Yeah, those are Stevie Ray Vaughn picks on the cover. I think they are apropos. However, I have no sense of irony left. It has gone the way of my hearing.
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An pal from the Bloomington days, Eric Weddle, runs a really swell record label known as Family Vineyard. Every so often, when I want to get something cool in the mail, I put in an order, and Eric usually throws in a few nice little extras. The last order started with Loren Connors's Red Mars. Connors also deconstructs blues, but comes at it from a very different angle: as radical as Orcutt, but much (much!) quieter on average, Connors's guitar gestures seem to spread almost subliminally over space. There isn't any pyrotechnics here (though Connors won't avoid aggressive atonality, if he thinks it's called for), and you find yourself discovering all kinds of interesting space . . . you sit and listen, waiting for something to happen, only to discover down the line that a unified piece has developed almost without your noticing it. I highly recommend Connors; but, like Orcutt, he is definitely an acquired taste, even if the approaches are almost opposite.
Give it a try . . . let it sneak up on you. Also available on Spotify.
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Also in the package was a wonderful, free blowing record from saxophonist Akira Sakata and guitarist Jim O'Rourke. The rhythm section on this one consists of Darin Gray and Chris Corsano (at this point, I'm the only noise guy in the world who hasn't recorded with Corsano), a.k.a Chikamorachi. It's a free blowout of high caliber, and if that sounds like a good deal to you, then you should check it out. It is, indeed, on Spotify.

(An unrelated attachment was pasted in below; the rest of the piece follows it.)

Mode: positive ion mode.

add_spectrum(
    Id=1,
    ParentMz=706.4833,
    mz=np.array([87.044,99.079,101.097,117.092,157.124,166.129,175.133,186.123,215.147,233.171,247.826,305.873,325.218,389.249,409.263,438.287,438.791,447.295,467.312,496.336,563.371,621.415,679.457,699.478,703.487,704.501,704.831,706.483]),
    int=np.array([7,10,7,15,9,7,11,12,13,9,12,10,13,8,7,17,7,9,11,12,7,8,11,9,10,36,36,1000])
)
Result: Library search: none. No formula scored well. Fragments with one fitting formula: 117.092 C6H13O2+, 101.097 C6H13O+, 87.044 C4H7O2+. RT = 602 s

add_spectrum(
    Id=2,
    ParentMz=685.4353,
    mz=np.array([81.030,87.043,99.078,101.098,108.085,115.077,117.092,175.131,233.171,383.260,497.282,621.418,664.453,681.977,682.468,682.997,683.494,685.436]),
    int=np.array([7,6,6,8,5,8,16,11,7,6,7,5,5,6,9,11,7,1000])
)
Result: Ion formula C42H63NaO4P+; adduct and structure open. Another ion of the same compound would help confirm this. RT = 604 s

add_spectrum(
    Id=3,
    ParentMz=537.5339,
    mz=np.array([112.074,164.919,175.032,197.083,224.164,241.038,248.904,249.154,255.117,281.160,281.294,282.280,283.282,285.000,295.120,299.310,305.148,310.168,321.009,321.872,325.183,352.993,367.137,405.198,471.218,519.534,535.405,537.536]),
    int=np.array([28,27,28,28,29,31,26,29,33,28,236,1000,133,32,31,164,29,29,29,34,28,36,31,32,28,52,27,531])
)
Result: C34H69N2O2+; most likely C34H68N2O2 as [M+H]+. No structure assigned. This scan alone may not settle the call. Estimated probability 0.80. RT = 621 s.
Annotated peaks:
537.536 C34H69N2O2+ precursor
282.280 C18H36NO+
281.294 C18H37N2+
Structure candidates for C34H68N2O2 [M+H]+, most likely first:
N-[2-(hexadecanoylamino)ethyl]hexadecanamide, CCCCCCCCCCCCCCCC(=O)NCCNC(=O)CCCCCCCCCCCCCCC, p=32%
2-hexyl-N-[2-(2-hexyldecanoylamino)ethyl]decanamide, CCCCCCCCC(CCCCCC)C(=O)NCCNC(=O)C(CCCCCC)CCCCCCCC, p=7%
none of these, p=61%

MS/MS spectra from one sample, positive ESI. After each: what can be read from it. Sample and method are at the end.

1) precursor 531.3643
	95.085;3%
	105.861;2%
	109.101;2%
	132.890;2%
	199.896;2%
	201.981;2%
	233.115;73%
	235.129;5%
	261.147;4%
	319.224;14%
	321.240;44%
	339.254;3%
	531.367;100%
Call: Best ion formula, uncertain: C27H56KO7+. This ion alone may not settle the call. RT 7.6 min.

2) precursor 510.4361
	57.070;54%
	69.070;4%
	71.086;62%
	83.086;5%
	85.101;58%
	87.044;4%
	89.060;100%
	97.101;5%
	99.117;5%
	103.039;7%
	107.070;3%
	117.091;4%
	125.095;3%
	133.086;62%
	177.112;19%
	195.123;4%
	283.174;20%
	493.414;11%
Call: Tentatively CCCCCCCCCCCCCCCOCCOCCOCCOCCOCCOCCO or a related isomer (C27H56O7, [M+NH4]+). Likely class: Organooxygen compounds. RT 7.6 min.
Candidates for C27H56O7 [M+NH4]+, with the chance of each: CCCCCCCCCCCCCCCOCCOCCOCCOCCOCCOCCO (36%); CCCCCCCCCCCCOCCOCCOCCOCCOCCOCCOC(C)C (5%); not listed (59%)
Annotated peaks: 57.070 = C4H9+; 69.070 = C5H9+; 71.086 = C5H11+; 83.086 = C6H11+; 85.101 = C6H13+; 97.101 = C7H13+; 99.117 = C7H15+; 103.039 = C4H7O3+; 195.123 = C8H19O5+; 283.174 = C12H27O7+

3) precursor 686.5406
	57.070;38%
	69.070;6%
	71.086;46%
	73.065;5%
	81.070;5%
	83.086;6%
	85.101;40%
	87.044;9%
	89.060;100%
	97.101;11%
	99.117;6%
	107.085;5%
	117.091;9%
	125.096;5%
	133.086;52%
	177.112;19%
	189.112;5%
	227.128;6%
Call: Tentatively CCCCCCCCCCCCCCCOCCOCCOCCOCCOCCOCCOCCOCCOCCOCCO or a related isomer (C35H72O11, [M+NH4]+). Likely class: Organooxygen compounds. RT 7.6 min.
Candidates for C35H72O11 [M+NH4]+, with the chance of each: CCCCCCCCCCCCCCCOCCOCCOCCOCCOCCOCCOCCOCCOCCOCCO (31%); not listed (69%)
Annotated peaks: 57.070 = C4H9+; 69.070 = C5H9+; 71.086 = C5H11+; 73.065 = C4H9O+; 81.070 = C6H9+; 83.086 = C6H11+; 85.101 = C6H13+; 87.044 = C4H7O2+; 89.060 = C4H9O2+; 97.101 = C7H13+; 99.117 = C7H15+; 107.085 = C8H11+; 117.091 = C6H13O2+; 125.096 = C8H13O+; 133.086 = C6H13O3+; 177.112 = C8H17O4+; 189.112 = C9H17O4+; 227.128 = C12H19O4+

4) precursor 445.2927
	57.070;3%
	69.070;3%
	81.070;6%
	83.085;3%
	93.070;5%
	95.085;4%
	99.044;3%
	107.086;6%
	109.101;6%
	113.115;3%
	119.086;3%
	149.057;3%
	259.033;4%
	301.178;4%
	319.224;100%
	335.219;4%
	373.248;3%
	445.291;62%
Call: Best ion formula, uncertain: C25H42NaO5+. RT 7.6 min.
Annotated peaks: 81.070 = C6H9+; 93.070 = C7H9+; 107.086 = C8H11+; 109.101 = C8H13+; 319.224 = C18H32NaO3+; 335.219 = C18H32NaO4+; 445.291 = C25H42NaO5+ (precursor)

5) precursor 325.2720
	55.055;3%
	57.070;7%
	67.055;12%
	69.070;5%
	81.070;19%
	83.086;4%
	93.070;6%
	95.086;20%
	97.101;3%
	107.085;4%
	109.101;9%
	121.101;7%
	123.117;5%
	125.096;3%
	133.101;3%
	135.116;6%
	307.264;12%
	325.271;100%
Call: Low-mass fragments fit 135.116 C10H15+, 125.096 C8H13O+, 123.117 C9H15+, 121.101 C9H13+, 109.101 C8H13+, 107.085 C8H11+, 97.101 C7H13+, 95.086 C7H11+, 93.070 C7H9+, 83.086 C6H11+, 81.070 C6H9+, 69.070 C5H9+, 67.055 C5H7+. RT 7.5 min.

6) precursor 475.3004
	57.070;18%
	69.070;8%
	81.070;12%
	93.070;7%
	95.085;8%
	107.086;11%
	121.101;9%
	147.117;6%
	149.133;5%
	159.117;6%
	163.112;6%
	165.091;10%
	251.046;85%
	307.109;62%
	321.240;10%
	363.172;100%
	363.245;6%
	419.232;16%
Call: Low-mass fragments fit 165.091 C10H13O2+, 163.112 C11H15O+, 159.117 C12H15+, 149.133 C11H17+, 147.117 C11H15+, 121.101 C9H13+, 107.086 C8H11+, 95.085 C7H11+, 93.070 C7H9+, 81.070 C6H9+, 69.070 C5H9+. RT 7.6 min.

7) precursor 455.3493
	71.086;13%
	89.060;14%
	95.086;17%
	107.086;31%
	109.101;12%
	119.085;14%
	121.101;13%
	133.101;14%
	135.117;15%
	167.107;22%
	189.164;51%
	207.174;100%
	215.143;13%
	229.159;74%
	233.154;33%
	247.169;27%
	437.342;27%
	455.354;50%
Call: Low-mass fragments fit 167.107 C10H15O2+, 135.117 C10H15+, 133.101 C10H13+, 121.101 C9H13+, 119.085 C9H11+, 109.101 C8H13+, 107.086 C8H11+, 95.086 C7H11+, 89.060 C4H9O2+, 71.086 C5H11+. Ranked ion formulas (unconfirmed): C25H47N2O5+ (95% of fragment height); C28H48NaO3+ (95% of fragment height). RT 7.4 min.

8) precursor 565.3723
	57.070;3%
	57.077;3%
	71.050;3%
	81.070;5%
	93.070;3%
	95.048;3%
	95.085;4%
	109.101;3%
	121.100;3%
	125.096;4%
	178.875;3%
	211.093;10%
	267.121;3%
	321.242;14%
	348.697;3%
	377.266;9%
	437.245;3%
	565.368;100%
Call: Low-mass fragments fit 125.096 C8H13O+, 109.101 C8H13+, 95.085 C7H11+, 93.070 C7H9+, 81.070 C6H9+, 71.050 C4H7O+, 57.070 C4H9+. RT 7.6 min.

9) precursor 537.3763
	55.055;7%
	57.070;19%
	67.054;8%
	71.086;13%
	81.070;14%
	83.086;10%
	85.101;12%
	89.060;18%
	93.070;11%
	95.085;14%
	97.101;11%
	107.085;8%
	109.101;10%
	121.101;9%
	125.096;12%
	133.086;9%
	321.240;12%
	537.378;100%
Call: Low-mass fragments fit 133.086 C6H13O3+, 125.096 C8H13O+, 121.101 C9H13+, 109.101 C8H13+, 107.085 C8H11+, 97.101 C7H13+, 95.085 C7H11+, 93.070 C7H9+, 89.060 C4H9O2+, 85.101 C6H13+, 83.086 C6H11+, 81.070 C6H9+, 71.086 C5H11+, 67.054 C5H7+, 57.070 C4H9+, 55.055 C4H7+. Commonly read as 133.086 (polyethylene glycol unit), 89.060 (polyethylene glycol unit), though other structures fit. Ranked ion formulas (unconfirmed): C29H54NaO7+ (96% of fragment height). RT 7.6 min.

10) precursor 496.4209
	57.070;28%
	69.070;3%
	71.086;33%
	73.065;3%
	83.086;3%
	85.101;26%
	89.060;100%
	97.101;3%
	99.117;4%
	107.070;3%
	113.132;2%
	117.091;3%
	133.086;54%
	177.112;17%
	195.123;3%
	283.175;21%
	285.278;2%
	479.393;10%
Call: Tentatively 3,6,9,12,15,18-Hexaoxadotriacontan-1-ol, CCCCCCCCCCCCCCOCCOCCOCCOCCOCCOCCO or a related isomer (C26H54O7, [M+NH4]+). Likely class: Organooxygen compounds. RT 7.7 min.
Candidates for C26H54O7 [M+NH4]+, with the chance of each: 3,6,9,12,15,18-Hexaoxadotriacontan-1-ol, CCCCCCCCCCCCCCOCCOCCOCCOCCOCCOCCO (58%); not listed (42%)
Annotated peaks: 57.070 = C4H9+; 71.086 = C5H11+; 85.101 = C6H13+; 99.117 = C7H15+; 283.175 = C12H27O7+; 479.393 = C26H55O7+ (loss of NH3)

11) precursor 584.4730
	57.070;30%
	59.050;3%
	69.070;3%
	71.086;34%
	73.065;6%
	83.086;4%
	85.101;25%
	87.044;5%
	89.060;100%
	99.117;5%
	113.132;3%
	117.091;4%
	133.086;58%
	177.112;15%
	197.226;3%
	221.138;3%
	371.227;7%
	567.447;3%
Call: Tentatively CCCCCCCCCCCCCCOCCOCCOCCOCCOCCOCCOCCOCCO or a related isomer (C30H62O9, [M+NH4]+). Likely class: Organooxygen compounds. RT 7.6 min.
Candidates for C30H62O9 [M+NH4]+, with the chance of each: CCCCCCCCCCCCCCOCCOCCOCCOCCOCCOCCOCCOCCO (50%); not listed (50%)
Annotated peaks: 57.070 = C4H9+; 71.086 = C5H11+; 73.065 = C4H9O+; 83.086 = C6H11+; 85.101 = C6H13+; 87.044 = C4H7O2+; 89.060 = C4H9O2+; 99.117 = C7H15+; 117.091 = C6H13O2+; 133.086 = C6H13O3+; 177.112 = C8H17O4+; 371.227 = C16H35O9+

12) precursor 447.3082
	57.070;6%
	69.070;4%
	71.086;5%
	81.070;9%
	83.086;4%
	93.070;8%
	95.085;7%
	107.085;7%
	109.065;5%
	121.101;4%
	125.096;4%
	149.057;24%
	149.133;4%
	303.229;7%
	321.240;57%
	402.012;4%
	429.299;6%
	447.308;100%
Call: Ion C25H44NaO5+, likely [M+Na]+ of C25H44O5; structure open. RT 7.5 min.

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I also ponied up for O-Type's Lugubrious. O-Type is an MX-80 spin off centered around the ambient bent of bassist Dale Sophia, and features Bruce Anderson (another shredder, whose idiom is somewhat closer to Yngwie Malmsteen, but still a fair distance away) and a handful of other MX-80 fellow travelers.
I've been a part of a couple experimental music festivals this summer and fall, and I've had to sit through an unbearable amount of horrible ambient music . . . which is extra painful, since it is a music that I am becoming more interested in. I've run across some good stuff - Tim Hecker, Black To Comm - and some bad stuff, which I will not dwell on, since I've met them and they seem like perfectly nice people. If you were to search for O-Type's Lugubrious, you will find a Pitchfork review which encapsulates much of what I find wrong about ambient music. Problem is, I don't think it applies to this record: drifty and aimless at parts, it nonetheless has some nice texture, and some parts that smack you right in the forehead. Lugubrious is not the first ambient record I would recommend, but if you like this stuff, give it a listen.
Indeed, nothing on Spotify (or anywhere else that I can find), so enjoy this YouTube video instead.